Friday, August 23rd, 2019

Submissions 101

So, you’ve written a children’s book and you’re ready to submit it to an agent and/or a publisher.  The following are the industry standards for manuscript submission, regardless of  whether the manuscript is for a picture book, a chapter book or a novel:

Standard white paper – Don’t even think of using colored paper!

Black ink – Don’t even think of using colored ink!

Double-spaced narrative text. No dummies or proposed lay-outs.

Times or Times New Roman, #12 font. Arial and Cambria are okay too, as they’re close enough to the size of Times New Roman, but you’re really safe with Times.

1¼ inch margins (1.25) on either side, justified left and ragged on the right. That means all straight on the left margin, and uneven on the right.

Paragraphs and dialogue indented, with quotation marks around all dialogue. Every time a new person starts to speak, it’s a new indent.

Title page – a separate sheet attached to the front of your manuscript, which includes not only the working title of the manuscript and your name but also your contact information, the date, and the word count. (Yes, you must include the word count. Microsoft Word has a handy word count tool under “Tools.”) Title and byline should be centered, and contact info, date and word count are on the bottom right. (The date is the last time you edited it, not the first time you sat down to write it. And don’t worry about putting “copyright” or a copyright symbol… it can be construed as amateurism.)

Pagination – all pages numbered, either bottom center or bottom right.

Footer including your last name, and the title of the book. The reason for this is so that if your manuscript pages ever get separated in the editor’s office they can be reassembled – and it’s clear who the pages belong to.

One staple, in the top left corner.

No illustrations, and no art directions.  Just the text. This is critical – unless you are an author/illustrator. Your publisher considers it his or her job to pair a writer with the right illustrator, so absolutely DO NOT include illustrations, whether by someone you have hired, your spouse, your best friend, or your kid. The only exception here is for author/illustrators… and if you are unknown, convey your willingness to bring in a third-party illustrator (or author, if art is your forte) if need be.  I can’t tell you how many manuscripts I’ve seen get turned down because they “loved the art, but hated the text” or vice versa.

No comments or directives on the text. Don’t suggest what the art should look like, or how the pages should be broken up. Again, editors/publishers consider this part of their job, and are irritated at best (and insulted at worst) by neophyte authors who include these suggestions with their submissions. Respect the agent’s or publisher’s imagination and intelligence (and show them that you are a pro) by submitting text only, in the format described above.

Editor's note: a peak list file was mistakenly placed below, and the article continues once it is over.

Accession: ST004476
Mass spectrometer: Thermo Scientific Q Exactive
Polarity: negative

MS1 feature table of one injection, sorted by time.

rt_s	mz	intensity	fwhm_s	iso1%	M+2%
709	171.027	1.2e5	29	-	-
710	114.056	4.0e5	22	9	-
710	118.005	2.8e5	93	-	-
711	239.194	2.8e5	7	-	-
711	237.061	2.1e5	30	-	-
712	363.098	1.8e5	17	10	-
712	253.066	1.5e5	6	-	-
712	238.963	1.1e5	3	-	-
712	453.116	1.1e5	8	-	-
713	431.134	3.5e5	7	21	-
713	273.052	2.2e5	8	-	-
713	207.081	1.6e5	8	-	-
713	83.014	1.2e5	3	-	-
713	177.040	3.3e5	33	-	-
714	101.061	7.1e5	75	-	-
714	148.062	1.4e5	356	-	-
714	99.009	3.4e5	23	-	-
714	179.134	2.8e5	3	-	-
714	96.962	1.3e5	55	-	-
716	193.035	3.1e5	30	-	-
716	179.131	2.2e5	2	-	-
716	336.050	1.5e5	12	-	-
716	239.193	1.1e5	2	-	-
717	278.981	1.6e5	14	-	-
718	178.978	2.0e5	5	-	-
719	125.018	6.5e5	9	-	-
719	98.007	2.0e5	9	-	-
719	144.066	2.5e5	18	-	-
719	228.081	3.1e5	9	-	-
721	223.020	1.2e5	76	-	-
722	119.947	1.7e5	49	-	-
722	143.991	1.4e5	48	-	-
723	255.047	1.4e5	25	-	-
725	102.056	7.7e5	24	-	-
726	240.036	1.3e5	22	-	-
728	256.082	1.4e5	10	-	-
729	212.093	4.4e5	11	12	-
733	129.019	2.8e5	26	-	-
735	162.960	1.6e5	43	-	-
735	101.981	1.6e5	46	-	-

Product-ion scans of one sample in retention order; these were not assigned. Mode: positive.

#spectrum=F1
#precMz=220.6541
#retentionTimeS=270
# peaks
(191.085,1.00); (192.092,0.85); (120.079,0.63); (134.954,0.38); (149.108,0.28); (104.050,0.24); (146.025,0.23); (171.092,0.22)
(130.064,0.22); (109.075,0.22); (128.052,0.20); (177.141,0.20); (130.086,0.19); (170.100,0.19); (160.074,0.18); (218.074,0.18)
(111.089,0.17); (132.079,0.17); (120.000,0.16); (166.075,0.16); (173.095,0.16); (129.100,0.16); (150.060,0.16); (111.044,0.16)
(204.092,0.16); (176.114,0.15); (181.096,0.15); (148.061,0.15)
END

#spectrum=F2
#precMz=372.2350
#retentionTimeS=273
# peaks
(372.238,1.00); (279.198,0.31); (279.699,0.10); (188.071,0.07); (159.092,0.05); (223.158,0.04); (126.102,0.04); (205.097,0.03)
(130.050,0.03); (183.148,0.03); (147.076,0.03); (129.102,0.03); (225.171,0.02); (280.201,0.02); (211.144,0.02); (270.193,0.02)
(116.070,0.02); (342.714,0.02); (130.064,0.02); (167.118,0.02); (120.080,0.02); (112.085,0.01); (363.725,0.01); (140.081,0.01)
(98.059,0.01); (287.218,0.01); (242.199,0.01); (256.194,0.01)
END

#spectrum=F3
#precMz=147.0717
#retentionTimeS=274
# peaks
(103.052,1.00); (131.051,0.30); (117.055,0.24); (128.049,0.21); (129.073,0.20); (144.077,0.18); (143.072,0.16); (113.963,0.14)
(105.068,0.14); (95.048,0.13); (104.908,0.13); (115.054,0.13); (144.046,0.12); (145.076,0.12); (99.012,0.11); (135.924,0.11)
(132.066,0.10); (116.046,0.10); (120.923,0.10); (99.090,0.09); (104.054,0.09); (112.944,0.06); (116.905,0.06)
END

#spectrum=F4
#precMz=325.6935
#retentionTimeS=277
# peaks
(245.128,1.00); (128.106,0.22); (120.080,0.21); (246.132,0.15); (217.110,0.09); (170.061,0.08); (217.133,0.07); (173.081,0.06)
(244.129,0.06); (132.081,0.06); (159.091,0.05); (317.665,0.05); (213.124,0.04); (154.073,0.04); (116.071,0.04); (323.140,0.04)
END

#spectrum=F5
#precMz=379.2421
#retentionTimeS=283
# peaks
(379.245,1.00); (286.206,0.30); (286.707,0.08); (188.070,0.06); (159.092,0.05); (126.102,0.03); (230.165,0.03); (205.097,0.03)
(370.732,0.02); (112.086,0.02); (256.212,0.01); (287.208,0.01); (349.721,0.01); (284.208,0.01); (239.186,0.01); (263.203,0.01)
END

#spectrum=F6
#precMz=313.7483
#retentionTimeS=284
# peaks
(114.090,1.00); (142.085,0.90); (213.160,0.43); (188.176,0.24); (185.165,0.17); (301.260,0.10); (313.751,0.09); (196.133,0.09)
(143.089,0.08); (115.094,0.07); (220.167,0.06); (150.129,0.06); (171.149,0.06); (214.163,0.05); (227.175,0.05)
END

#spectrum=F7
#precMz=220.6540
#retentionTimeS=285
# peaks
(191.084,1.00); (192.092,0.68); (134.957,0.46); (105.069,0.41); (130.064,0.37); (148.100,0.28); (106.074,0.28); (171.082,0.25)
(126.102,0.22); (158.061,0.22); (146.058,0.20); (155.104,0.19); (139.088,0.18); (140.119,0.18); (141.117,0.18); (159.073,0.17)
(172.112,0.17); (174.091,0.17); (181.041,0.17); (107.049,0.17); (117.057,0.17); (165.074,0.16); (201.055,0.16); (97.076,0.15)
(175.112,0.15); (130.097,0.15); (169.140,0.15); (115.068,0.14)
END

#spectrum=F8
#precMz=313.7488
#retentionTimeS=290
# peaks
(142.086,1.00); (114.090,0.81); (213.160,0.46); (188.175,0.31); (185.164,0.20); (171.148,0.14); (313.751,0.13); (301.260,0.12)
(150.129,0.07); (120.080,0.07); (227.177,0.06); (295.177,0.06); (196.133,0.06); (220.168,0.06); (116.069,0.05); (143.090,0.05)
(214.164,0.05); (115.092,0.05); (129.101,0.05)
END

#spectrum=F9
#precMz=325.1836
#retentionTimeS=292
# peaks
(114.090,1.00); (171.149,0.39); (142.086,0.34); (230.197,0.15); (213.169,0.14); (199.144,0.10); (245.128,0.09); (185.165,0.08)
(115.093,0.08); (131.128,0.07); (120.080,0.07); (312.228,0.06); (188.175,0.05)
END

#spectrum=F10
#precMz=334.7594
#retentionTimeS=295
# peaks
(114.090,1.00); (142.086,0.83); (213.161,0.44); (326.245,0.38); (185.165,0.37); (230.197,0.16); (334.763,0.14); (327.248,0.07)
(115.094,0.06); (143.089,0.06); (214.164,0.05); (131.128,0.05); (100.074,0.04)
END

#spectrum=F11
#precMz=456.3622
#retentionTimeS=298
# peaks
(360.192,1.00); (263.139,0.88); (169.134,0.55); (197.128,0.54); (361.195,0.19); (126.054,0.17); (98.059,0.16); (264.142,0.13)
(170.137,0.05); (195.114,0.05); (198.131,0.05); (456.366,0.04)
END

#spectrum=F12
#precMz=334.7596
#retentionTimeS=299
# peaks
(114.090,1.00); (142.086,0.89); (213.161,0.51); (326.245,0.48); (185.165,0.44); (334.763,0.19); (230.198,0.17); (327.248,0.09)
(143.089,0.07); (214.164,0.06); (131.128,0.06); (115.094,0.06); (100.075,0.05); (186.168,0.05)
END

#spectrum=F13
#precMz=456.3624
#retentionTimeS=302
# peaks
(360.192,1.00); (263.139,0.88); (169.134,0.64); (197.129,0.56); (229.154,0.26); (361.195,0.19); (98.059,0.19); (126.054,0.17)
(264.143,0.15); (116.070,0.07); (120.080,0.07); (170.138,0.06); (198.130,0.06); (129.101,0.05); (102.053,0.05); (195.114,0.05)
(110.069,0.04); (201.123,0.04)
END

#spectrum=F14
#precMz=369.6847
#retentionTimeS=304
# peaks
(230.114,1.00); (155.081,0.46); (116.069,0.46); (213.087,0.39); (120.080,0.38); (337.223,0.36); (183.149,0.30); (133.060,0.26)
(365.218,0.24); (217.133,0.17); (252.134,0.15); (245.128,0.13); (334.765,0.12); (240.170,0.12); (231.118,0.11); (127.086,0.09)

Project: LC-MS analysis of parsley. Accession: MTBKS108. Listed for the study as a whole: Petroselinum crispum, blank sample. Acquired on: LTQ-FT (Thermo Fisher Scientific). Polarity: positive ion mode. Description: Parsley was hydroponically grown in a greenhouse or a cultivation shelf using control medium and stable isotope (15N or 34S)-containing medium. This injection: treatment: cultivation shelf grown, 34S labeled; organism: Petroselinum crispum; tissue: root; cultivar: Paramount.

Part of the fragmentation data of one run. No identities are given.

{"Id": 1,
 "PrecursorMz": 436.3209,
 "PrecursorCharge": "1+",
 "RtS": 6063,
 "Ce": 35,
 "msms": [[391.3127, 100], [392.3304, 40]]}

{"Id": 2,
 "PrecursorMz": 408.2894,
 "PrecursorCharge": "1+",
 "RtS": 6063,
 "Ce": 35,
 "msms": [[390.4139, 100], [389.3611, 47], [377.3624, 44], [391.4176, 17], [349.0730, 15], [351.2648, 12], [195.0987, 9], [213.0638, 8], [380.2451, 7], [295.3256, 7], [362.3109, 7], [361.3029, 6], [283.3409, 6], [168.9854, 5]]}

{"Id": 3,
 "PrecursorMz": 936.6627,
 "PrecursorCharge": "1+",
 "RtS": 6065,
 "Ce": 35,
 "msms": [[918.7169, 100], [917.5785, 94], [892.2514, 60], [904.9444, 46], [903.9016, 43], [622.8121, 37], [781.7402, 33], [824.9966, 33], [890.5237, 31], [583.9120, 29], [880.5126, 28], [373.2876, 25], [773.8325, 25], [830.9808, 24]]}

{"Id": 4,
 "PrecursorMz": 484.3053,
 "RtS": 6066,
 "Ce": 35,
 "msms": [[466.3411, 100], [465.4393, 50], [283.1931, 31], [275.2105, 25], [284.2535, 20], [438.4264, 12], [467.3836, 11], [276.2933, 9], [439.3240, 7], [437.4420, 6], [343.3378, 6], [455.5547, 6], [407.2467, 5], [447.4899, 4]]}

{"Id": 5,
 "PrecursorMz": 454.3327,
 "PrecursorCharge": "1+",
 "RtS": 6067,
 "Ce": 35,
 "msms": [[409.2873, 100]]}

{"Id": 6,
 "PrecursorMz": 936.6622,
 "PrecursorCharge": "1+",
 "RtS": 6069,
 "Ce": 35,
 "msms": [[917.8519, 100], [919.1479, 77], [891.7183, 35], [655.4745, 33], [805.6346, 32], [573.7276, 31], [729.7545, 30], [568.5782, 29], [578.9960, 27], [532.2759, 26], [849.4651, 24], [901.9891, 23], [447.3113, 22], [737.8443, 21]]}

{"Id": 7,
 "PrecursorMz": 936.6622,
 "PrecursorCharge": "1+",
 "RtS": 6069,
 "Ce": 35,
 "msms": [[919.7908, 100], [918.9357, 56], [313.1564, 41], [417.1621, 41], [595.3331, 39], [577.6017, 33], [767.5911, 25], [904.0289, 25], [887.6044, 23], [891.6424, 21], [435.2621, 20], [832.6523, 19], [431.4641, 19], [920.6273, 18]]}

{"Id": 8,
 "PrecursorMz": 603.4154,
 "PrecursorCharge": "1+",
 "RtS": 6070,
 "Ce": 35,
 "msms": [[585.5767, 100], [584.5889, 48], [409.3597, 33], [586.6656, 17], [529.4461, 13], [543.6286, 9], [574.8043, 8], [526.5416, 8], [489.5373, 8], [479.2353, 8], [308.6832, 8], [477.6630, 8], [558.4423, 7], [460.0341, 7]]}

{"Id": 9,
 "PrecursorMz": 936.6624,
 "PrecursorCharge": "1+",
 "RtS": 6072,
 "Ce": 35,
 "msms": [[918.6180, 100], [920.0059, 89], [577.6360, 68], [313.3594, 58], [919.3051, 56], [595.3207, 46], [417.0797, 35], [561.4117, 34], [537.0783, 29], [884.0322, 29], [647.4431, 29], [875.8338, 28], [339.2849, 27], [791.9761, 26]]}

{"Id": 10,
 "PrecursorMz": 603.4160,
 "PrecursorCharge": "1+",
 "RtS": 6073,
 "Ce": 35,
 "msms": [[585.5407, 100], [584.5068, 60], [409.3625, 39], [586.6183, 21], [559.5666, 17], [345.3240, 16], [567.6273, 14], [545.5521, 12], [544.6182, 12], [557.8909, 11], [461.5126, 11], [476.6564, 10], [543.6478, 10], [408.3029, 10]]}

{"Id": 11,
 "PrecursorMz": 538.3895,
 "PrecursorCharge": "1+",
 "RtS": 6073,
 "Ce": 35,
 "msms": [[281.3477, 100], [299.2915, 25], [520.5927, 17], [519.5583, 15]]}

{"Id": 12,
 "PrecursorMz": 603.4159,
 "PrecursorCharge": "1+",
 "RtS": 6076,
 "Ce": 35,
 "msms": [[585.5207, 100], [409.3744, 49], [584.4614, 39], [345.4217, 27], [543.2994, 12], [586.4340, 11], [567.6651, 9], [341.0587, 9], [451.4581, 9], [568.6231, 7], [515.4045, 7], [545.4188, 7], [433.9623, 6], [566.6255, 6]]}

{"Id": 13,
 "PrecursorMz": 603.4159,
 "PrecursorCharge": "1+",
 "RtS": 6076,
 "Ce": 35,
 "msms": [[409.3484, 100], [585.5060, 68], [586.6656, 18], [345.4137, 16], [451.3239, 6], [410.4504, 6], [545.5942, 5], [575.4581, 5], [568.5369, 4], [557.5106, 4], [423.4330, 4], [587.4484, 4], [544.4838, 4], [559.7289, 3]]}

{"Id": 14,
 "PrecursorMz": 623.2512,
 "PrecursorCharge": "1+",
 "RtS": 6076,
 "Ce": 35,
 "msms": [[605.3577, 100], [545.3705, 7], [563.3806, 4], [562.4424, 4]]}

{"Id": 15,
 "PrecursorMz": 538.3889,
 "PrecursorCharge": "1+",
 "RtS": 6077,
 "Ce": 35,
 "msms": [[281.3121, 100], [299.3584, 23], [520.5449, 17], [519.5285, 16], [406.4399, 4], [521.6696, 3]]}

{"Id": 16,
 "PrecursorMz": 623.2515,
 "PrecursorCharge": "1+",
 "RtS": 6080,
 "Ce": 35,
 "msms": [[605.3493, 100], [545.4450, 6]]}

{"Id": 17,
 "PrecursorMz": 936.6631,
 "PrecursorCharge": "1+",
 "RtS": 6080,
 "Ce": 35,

Next week we’ll talk about cover and query letters – and after that, finding an agent.

Series NavigationCover and Query Letters


6 Responses to “Submissions 101”
  1. Looks great, Emma. Have a question about publishers…as in…do you think we are about to witness the big plunge, much like the music industry experienced five years ago? I guess what I’m trying to say is this; Do you think Barnes & Noble will be the next Tower Records?

  2. Emma says:

    Hi Eric,
    This is, of course, the perennial question… and Tower Records vs. iTunes is a good template to look at. My feeling is, regardless of whether content goes entirely digital or stays “hard copy,” the principles of the content are the same. Whether you get your music via mp3 or CD, you’re looking for the same quality and value form the music itself. The same is true for literature – whether we are read via Kindle or via good old fashioned book, we still have to craft a story with compelling characters, a beginning, middle and end, a strong conflict, meaningful themes etc. etc. So regardless of the format or venue the work is published through, the creative challenges remain the same. Marketing-wise, of course, everything is moving into the digital world… so focusing on that for marketing and promotion can only help, in either format. Hope that’s helpful.

  3. Barbara says:

    Hi Emma, I really am grateful I came across your site. I am an inspiring writer in Nigeria interested in writing for kids.I don’t have any published works and my write-ups have never actually been viewed by many. I just sort of concluded my first book for children, but my greatest fear is that I won’t find anyone who thinks much of it, and it just might as well have never existed. I want to know, is there an online site of editors, publishers, proofreaders… you know, a place where I can ANONYMOUSLY put up some of my writings for a professional’s criticism?

  4. Emma says:

    Barbara –
    You can explore, and… though I suspect you may have to create an identity for all sites in this regard. My best advice would be to stiffen your resolve and open yourself up to professional feedback (not criticism!). You may be pleasantly surprised – and anyone who is serious in this industry is also respectful of the author’s dreams, process and feelings. It’s all about learning the craft – and having enough resilience to keep moving forward.
    Best of luck! It’s worth the effort.

  5. Maureen says:

    Hi, Emma,

    I was wondering if the page number/your last name and title footer should only be on the text pages and not the title page. It seems redundant to include those things on the title page.

  6. Emma says:

    Maureen –
    You’re correct. The footers should only be on the text pages, not the title page.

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